Just out of curiosity, I darkened the reprocessed 14-bit image by increasing contrast and moving the middle 'levels' slider to the right, in Photoshop. I then checked the histograms of both images. The 12-bit image had clipped blacks from the beginning. After darkening and increasing the contrast of only the 14-bit image, it is still not clipped. Refer attached image.

Cheers!
« Last Edit: February 01, 2013, 06:25:54 PM by ErikKaffehr » Logged

BartvanderWolf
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« Reply #6 on: February 01, 2013, 06:14:52 PM »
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Hi Bart,
New thread started. The comparisons I showed in the previous thread at http://www.luminous-landscape.com/forum/index.php?topic=74637.20  are from the same camera with the same sensor and support electronics, so it's reasonable to suppose that the differences in dynamic range that are very obvious near the limits of DR are entirely due to the differences between 12 bit and 14 bit processing.

That there are also differences in highlight detail and tonality may be the case as your graphs imply. But the question from Ben was, are there any real-world differences that would in practice be noticed.

Hi Ray,

That's correct. One of the first things I noticed when I upgraded from my 1Ds2 to my 1Ds3, was the different/improved sensation of highlight rendering. The dynamic range of the 1Ds3 as I measured it (based on the Raw data before demosaicing differences of equal exposure pairs) was slightly lower than from the 1Ds2, but the rendered image quality was better. That's why I mentioned it.

I never made side-by-side comparisons of an identical scene, because I got my 1Ds3 for creating 21 MP images instead of 16 MP ones (and for live view, and for AF micro adjustments), not for comparisons. It just made sense to me that more bits would allow to render smoother gradients and such.

Cheers,
Bart
« Last Edit: February 02, 2013, 04:58:13 AM by BartvanderWolf » Logged
Ray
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« Reply #7 on: February 01, 2013, 07:22:15 PM »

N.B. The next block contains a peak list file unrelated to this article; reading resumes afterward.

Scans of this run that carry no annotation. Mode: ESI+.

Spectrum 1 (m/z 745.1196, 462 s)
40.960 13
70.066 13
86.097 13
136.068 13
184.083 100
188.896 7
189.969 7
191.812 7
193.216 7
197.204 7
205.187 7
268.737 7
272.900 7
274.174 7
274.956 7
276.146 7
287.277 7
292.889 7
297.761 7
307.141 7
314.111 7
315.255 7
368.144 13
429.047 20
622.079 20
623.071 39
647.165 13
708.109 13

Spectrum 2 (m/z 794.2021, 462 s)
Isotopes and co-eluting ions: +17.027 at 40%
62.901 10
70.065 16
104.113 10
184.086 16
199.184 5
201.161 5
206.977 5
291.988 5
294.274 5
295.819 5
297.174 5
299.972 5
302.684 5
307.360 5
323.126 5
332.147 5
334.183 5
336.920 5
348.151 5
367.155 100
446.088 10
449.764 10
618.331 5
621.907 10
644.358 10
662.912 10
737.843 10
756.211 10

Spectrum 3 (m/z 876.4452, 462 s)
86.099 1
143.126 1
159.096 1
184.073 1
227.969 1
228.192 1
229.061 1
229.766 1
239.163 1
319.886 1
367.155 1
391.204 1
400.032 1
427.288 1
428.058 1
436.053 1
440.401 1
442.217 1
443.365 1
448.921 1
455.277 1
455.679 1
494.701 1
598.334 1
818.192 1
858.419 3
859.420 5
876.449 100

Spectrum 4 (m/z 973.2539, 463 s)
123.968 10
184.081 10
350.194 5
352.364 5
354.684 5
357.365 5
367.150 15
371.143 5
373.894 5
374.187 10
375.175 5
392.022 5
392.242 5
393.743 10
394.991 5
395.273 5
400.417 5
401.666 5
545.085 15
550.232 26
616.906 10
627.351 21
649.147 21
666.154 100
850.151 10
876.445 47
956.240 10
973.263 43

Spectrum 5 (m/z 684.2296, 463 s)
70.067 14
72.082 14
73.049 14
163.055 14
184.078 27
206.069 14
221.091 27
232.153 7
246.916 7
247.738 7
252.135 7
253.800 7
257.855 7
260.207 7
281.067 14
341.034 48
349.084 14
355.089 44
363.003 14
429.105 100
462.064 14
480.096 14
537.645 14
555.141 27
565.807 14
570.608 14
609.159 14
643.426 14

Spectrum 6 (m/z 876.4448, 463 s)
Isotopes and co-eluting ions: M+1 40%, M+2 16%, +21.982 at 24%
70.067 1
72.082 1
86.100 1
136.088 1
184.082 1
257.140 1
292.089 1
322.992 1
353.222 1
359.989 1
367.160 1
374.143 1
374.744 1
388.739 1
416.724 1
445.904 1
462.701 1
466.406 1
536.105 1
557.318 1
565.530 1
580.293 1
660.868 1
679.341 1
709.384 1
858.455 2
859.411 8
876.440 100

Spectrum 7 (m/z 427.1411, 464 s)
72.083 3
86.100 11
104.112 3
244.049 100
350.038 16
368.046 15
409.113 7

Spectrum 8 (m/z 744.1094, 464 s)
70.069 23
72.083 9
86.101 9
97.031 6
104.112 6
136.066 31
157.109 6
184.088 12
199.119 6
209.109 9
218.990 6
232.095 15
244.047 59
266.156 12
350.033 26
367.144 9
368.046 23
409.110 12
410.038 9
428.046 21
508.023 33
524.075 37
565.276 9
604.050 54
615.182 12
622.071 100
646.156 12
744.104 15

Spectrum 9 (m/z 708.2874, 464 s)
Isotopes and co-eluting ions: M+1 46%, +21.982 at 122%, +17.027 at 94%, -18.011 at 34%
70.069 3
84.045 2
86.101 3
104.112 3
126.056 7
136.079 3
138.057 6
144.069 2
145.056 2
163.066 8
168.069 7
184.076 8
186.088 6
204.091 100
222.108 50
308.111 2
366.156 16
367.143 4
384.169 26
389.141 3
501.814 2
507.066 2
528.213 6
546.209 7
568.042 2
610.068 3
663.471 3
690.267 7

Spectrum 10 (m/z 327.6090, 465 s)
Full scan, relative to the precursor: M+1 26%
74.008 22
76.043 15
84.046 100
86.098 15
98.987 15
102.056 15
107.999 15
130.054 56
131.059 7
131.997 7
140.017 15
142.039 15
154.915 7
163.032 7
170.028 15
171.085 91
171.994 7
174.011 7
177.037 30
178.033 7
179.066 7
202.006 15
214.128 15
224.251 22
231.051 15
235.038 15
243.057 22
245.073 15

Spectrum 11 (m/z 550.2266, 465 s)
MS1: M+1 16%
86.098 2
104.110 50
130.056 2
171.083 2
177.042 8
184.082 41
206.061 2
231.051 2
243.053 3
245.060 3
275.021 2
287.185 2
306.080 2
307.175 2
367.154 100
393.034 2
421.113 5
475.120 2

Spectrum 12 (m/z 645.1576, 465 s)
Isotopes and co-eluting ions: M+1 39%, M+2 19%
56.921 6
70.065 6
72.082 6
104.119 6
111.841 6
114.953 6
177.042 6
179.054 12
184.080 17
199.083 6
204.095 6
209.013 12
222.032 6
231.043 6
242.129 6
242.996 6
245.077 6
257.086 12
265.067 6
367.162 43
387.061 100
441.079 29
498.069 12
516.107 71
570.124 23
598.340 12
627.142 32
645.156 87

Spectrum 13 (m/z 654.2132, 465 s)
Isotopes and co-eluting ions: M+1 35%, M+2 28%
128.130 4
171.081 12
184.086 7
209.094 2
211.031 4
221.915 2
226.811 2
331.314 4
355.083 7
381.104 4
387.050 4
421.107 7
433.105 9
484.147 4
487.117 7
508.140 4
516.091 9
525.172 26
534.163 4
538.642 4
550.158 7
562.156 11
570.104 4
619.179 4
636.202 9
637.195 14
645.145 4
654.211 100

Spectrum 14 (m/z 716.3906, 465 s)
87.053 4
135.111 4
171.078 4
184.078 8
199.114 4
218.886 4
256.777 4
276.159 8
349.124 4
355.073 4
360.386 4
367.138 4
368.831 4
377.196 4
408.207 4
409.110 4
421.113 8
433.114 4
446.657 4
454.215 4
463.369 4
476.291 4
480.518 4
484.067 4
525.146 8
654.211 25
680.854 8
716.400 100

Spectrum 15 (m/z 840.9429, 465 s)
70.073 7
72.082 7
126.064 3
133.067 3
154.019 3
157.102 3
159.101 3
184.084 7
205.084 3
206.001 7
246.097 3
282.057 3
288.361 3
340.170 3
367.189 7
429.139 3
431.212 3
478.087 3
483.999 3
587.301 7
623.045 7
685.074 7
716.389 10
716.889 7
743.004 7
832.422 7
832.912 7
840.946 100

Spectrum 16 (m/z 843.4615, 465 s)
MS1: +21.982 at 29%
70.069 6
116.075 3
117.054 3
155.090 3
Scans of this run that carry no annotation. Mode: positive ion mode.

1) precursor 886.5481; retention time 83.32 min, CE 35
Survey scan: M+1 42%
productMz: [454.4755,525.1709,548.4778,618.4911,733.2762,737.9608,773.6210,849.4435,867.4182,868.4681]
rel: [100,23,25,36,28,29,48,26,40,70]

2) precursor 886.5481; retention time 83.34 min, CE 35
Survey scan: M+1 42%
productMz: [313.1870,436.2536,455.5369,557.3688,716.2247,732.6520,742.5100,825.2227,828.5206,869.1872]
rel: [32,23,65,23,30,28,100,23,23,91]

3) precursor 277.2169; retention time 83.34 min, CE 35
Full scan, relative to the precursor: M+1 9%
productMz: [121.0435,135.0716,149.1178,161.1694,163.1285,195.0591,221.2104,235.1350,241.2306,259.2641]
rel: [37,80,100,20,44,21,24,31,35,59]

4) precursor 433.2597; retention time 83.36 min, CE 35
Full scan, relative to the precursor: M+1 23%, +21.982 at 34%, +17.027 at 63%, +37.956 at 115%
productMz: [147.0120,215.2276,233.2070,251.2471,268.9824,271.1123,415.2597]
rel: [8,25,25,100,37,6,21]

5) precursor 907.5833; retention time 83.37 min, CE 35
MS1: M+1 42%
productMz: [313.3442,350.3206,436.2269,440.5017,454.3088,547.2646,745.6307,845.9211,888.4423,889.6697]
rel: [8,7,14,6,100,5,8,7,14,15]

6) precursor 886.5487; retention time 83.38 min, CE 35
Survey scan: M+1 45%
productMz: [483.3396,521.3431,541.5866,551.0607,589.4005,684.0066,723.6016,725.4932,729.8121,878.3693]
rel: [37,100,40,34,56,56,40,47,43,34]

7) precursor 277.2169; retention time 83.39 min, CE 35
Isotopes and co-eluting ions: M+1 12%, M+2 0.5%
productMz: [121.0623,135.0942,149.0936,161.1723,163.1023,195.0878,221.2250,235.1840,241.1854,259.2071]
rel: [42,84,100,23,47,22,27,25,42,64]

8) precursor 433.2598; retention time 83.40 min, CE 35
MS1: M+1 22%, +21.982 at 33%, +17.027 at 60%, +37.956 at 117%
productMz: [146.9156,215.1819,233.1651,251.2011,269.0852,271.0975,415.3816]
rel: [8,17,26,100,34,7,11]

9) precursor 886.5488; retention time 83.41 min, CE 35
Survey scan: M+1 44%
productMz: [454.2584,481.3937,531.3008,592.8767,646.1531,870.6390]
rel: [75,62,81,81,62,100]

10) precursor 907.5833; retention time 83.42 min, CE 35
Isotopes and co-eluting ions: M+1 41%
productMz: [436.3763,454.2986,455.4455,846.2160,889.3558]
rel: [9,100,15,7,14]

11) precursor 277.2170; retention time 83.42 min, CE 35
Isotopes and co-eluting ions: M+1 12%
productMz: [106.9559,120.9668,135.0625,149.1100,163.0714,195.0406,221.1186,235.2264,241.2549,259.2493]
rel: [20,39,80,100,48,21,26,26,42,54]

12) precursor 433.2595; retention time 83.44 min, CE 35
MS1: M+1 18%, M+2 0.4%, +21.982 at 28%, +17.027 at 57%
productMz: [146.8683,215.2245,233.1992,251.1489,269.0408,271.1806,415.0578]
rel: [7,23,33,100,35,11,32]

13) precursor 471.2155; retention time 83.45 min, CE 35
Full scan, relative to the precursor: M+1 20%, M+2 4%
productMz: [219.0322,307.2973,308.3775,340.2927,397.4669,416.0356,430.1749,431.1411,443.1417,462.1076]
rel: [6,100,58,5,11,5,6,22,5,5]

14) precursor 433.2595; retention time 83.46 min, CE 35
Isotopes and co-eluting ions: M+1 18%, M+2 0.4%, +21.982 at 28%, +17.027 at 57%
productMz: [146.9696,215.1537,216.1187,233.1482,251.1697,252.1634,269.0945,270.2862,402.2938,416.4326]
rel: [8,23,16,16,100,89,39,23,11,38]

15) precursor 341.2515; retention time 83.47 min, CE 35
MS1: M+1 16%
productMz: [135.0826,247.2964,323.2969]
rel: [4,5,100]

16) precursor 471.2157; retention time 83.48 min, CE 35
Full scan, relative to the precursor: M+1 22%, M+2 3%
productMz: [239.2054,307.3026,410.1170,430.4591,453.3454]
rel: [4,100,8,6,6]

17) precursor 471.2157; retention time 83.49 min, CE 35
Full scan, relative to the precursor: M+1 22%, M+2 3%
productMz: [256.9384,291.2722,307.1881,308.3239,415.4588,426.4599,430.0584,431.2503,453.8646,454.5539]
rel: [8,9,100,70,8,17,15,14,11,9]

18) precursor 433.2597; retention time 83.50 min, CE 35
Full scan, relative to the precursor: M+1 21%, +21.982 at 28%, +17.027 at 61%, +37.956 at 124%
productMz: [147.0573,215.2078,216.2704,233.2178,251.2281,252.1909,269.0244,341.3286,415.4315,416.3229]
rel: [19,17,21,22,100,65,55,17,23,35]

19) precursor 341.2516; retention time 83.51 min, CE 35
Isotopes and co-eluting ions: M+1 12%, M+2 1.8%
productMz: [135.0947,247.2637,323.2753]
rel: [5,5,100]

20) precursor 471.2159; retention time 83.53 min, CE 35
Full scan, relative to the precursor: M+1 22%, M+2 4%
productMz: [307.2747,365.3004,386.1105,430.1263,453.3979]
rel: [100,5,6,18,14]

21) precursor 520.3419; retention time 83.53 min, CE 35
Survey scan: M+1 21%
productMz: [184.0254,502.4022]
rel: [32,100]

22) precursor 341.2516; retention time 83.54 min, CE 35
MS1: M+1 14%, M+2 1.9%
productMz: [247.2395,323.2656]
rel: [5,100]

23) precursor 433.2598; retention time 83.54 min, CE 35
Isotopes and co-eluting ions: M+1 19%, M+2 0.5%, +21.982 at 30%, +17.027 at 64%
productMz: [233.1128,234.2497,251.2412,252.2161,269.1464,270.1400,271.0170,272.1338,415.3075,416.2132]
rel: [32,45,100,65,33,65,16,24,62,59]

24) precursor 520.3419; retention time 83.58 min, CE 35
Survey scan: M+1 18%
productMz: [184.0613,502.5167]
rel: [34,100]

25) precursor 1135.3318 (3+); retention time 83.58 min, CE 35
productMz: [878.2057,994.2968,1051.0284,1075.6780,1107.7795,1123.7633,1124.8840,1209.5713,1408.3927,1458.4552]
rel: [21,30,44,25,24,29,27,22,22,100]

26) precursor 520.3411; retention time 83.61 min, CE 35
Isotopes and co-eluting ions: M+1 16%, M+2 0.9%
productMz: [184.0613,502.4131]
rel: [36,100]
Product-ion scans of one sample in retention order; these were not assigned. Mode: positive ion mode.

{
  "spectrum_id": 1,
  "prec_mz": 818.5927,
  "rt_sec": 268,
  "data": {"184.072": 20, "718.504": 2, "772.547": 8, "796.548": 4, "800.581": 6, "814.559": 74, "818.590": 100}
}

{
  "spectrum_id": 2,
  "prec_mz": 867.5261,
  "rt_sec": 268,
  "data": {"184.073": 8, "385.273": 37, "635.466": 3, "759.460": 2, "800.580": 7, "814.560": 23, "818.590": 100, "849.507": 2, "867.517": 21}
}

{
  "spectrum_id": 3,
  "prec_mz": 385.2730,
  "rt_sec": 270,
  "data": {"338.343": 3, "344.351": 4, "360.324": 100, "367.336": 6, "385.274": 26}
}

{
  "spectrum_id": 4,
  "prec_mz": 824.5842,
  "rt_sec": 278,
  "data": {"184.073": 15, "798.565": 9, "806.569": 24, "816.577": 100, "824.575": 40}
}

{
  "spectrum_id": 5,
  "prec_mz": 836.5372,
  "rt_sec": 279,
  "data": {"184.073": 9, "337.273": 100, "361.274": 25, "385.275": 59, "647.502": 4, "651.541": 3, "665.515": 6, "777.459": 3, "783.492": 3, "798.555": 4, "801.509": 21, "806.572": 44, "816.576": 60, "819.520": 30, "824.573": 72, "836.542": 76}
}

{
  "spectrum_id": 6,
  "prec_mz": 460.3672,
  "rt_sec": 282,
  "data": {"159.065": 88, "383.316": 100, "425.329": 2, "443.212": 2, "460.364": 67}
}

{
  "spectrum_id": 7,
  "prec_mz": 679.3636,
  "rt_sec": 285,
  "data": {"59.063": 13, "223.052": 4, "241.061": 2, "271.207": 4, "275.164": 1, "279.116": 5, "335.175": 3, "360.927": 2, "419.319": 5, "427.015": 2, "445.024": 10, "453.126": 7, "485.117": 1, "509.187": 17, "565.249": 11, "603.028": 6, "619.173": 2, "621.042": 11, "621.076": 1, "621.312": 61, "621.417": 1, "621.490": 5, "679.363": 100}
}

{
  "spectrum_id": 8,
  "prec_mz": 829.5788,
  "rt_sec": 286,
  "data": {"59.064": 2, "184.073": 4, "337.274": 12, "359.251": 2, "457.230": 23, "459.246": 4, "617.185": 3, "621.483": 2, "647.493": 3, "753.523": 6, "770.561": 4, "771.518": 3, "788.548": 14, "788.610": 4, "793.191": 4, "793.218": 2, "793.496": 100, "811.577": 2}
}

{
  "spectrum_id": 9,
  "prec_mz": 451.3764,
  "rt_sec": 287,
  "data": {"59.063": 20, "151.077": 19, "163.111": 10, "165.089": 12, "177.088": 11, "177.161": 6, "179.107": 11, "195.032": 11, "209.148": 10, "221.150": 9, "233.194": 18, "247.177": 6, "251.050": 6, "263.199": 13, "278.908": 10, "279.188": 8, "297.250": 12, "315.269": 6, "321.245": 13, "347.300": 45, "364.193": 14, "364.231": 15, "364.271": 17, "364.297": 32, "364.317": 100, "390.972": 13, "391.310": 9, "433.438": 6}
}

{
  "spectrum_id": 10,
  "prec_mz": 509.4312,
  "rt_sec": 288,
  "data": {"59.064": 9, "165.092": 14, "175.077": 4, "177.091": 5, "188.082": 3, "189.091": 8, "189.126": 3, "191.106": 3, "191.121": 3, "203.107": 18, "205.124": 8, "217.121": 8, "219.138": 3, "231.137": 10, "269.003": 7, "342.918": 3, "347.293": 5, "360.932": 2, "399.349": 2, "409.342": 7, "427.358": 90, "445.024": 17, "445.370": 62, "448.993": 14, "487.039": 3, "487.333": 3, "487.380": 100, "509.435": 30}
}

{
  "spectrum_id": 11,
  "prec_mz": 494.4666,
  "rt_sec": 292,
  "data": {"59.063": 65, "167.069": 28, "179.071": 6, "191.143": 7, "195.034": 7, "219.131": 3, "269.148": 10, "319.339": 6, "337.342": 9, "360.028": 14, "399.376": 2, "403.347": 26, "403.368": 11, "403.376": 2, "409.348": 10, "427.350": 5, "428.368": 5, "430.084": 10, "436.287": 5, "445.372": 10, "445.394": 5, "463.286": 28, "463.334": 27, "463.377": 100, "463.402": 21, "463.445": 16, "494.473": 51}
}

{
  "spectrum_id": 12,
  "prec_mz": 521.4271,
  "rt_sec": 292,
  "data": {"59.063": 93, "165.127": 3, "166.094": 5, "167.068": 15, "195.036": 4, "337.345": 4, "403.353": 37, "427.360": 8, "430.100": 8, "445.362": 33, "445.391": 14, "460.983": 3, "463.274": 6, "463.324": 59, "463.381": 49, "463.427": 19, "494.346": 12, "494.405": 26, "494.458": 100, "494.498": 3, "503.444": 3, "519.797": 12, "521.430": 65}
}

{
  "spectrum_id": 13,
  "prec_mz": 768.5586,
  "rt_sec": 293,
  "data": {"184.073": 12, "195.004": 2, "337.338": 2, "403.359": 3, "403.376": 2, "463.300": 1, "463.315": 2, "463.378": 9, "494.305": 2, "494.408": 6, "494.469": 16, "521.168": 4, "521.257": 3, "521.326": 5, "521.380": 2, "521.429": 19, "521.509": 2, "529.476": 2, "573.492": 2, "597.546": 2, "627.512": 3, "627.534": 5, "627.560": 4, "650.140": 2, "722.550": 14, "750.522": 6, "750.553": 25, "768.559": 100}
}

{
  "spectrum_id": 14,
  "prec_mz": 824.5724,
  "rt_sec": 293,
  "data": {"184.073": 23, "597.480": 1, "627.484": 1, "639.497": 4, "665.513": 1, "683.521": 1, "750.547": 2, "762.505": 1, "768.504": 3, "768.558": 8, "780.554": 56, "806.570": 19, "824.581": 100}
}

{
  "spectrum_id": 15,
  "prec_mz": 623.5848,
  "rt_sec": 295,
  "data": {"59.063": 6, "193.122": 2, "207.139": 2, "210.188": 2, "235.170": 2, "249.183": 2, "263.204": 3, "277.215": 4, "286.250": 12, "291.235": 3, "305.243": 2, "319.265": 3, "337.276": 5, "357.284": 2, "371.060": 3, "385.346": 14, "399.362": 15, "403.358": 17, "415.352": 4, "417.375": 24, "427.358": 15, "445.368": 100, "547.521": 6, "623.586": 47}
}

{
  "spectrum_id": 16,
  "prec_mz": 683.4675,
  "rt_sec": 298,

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Hi Ray,

That's correct. One of the first things I noticed when I upgraded from my 1Ds2 to my 1Ds3, was the different/improved sensation of highlight rendering. The dynamic range of the 1Ds3 as I measured it (based on the Raw data before demosaicing differences of equal exposure pairs) was slightly lower than from the 1Ds2, but the rendered image quality was better. That's why I mentioned it.

I never made side-by-side comparisons of an identical scene, because I got my 1Ds3 for creating 21 MP images instead of 16 MP ones (and for live view, and for AF manual adjustments), not for comparisons. It just made sense to me that more bits would allow to render smoother gradients and such.

Cheers,
Bart

Ah! I'm sure you'll agree, Bart, if one is to do a scientific test of the differences in image quality between 14-bit and 12-bit in-camera processing, one should keep everything else the same. Same camera and sensor, same scene or target, same lighting conditions, same lens, same aperture, same shutter speed and ISO, and same processing in the RAW converter. The only change between the shots should be the 12 bit and 14 bit settings in the camera

This is what I've done.

Cheers!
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Ray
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« Reply #8 on: February 02, 2013, 07:48:54 PM »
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I never made side-by-side comparisons of an identical scene, because I got my 1Ds3 for creating 21 MP images instead of 16 MP ones (and for live view, and for AF micro adjustments), not for comparisons. It just made sense to me that more bits would allow to render smoother gradients and such.

Hi Bart,
Would I be correct in assuming that the Canon 1Ds3 does not give one the option of using 12-bit processing? I didn't realise that.The differences in the RAW file size on the D7000, for the images I compared in 12-bit and 14-bit mode, are 11.1MB for the 12-bit and 15.3MB for the 14-bit .

I believe it used to be the case on earlier Nikon models that the 12-bit setting allowed for a faster frame rate. This is no longer the case, as I understand, but I haven't tested it. However, I presume that the buffer will fill up sooner when shooting in 14-bit mode, and/or uncompressed as opposed to 'losslessly compressed'.